Opera in Seventeenth-Century Venice

Opera in Seventeenth-Century Venice Ellen Rosand Shows How Opera, Born Of Courtly Entertainment, Took Root In The Special Social And Economic Environment Of Seventeenth Century Venice And There Developed The Stylistic And Aesthetic Characteristics We Recognize As Opera Today With Ninety One Music Examples, Most Of Them Complete Pieces Nowhere Else In Print, And Enlivened By Twenty Eight Illustrations, This Landmark Study Will Be Essential For All Students Of Opera, Amateur And Professional, And For Students Of European Cultural History In General.Because Opera Was New In The Seventeenth Century, The Composers Most Notably Monteverdi And Cavalli , Librettists, Impresarios, Singers, And Designers Were Especially Aware Of Dealing With Aesthetic Issues As They Worked Rosand Examines Critically For The First Time The Voluminous Literary And Musical Documentation Left By The Venetian Makers Of Opera She Determines How These Pioneers Viewed Their Art And Explains The Mechanics Of The Proliferation Of Opera, Within Only Four Decades, To Stages Across Europe Rosand Isolates Two Features Of Particular Importance To This Proliferation The Emergence Of Conventions Musical, Dramatic, Practical That Facilitated Replication And The Acute Self Consciousness Of The Creators Who, In Their Scores, Librettos, Letters, And Other Documents, Have Left Us A Running Commentary On The Origins Of A Genre.

Is a well-known author, some of his books are a fascination for readers like in the Opera in Seventeenth-Century Venice book, this is one of the most wanted Ellen Rosand author readers around the world.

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  • Paperback
  • 710 pages
  • Opera in Seventeenth-Century Venice
  • Ellen Rosand
  • English
  • 23 October 2018
  • 0520254260

10 thoughts on “Opera in Seventeenth-Century Venice

  1. says:

    This was one of the most enjoyable books I ever had to read while studying Musicology I was supposed to only skim the book in order to write a summary, but I ended up so engaged with the writing and the rich content that I r...

  2. says:

    Ellen Rosand does good ole fashioned musicology she s primarily concerned with questions of compositional techniques, formal conventions, style change over time, taxonomies of genre, etc etc These are not sexy or exciting questions for many younger musicologists, but facility with that old school formal analysis is still invaluable in developing new readings of The Great Baggage, and that s what makes this book important It s an exhaustive and sometimes exhausting I m looking at you, cata Ellen Rosand does good ole fashioned musicology she s primarily concerned with questions of compositional techniques, formal conventions, style change over time, taxonomies of genre, etc etc These are not sexy or exciting questions for many younger musicologists, but facility with that old school formal analysis is still invaluable in developing new readings of The Great Baggage, and that s what makes this book important It s an exhaustive and sometimes exhausting I m looking at you, catalogue of aria forms account of opera in its first century, when the public theaters of Venice took the handful of recitative heavy, experimental favole from Florence and Mantua and spun them into the theatrical form...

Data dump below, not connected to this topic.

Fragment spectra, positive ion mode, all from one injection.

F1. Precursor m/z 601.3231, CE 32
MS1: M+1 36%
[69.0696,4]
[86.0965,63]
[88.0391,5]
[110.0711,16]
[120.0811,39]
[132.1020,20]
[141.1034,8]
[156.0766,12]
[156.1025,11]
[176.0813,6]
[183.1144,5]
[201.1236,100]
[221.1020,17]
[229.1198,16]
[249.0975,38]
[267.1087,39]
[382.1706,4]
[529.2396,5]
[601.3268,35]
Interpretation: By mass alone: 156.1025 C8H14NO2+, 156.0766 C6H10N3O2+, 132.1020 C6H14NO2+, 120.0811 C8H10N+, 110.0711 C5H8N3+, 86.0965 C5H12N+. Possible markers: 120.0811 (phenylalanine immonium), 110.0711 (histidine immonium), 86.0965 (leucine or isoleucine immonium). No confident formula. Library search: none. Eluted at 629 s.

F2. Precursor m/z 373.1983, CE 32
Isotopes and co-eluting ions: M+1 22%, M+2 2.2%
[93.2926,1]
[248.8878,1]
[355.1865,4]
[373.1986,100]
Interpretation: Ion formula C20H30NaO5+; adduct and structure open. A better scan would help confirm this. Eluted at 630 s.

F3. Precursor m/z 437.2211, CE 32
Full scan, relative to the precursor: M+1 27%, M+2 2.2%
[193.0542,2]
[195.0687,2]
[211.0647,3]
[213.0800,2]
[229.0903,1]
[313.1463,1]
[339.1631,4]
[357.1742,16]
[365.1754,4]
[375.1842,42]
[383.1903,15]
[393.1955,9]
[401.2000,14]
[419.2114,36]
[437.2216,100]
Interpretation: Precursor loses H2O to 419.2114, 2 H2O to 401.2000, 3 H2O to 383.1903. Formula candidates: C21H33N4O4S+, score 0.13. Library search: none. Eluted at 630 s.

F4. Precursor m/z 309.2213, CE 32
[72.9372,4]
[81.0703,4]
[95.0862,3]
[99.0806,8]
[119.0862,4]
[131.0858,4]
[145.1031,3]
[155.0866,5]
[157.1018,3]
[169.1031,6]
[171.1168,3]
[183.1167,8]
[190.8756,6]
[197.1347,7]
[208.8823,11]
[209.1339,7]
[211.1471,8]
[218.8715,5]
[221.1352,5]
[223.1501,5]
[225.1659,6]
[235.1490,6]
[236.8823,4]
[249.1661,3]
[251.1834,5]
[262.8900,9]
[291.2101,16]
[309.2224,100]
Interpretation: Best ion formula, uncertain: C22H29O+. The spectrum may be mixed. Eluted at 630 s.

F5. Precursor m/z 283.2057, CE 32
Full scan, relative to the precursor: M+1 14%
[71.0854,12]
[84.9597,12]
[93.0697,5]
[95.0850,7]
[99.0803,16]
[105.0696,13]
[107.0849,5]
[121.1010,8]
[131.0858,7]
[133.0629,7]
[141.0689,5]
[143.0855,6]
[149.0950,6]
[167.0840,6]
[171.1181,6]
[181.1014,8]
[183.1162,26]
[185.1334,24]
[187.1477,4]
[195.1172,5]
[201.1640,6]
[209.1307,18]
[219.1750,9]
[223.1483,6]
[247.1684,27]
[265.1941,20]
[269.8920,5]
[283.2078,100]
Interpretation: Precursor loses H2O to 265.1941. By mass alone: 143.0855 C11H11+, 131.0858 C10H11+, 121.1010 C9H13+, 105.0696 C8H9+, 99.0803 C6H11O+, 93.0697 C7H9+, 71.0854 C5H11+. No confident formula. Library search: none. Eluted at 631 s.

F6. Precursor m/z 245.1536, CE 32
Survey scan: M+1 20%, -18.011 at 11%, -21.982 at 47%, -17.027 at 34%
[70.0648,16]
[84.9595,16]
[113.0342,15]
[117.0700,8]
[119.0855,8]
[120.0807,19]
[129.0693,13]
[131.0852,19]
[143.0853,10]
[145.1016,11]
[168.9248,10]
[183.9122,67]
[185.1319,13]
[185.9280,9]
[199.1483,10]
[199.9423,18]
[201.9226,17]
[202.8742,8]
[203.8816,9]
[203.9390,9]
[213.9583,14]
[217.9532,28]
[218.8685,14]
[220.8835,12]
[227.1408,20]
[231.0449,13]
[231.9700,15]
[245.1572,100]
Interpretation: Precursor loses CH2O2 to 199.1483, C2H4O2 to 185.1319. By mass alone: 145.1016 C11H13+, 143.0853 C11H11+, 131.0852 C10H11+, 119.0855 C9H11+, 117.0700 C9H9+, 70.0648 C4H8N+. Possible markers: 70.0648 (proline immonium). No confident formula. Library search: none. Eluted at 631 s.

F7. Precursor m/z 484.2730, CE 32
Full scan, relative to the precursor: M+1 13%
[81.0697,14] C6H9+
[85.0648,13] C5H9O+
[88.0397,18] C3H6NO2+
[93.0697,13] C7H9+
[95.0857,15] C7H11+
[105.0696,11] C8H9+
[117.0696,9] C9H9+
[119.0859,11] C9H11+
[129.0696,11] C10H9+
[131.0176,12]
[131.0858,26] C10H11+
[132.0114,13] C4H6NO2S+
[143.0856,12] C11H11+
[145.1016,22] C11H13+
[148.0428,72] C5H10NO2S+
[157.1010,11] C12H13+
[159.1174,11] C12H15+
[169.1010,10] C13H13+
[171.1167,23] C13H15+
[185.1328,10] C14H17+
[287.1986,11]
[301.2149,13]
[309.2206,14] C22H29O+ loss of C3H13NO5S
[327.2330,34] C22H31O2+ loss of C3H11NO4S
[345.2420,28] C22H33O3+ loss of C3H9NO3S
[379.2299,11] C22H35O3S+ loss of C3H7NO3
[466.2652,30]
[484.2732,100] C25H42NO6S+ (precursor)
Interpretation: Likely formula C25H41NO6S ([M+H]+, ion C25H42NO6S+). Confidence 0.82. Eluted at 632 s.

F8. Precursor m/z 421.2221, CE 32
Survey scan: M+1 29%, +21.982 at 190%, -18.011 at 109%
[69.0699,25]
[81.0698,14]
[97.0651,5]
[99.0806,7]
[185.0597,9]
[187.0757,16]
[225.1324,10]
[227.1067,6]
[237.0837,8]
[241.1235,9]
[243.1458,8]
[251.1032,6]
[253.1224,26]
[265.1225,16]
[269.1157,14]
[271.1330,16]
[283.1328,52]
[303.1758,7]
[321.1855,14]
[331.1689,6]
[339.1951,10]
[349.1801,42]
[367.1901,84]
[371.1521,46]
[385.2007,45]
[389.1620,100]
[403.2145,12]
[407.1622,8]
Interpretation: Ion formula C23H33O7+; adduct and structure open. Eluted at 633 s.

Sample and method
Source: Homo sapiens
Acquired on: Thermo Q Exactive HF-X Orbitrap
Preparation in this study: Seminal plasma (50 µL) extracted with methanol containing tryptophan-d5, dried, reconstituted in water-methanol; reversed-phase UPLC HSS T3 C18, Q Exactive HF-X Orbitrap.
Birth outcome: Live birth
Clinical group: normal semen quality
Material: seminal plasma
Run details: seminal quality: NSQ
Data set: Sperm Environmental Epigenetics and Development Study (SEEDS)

3. says:

    This book is a extremely interesting and detailed look at the development of opera in Venice during the early Baroque era Rosand looks at everything from the philosophical ruminations on genre of the early scholarly librettists to the different types of arias and other musical forms that developed and became standard feature...

  4. says:

    Don t worry, it s actually only about 400 pages, the last 300 are appendices and musical examples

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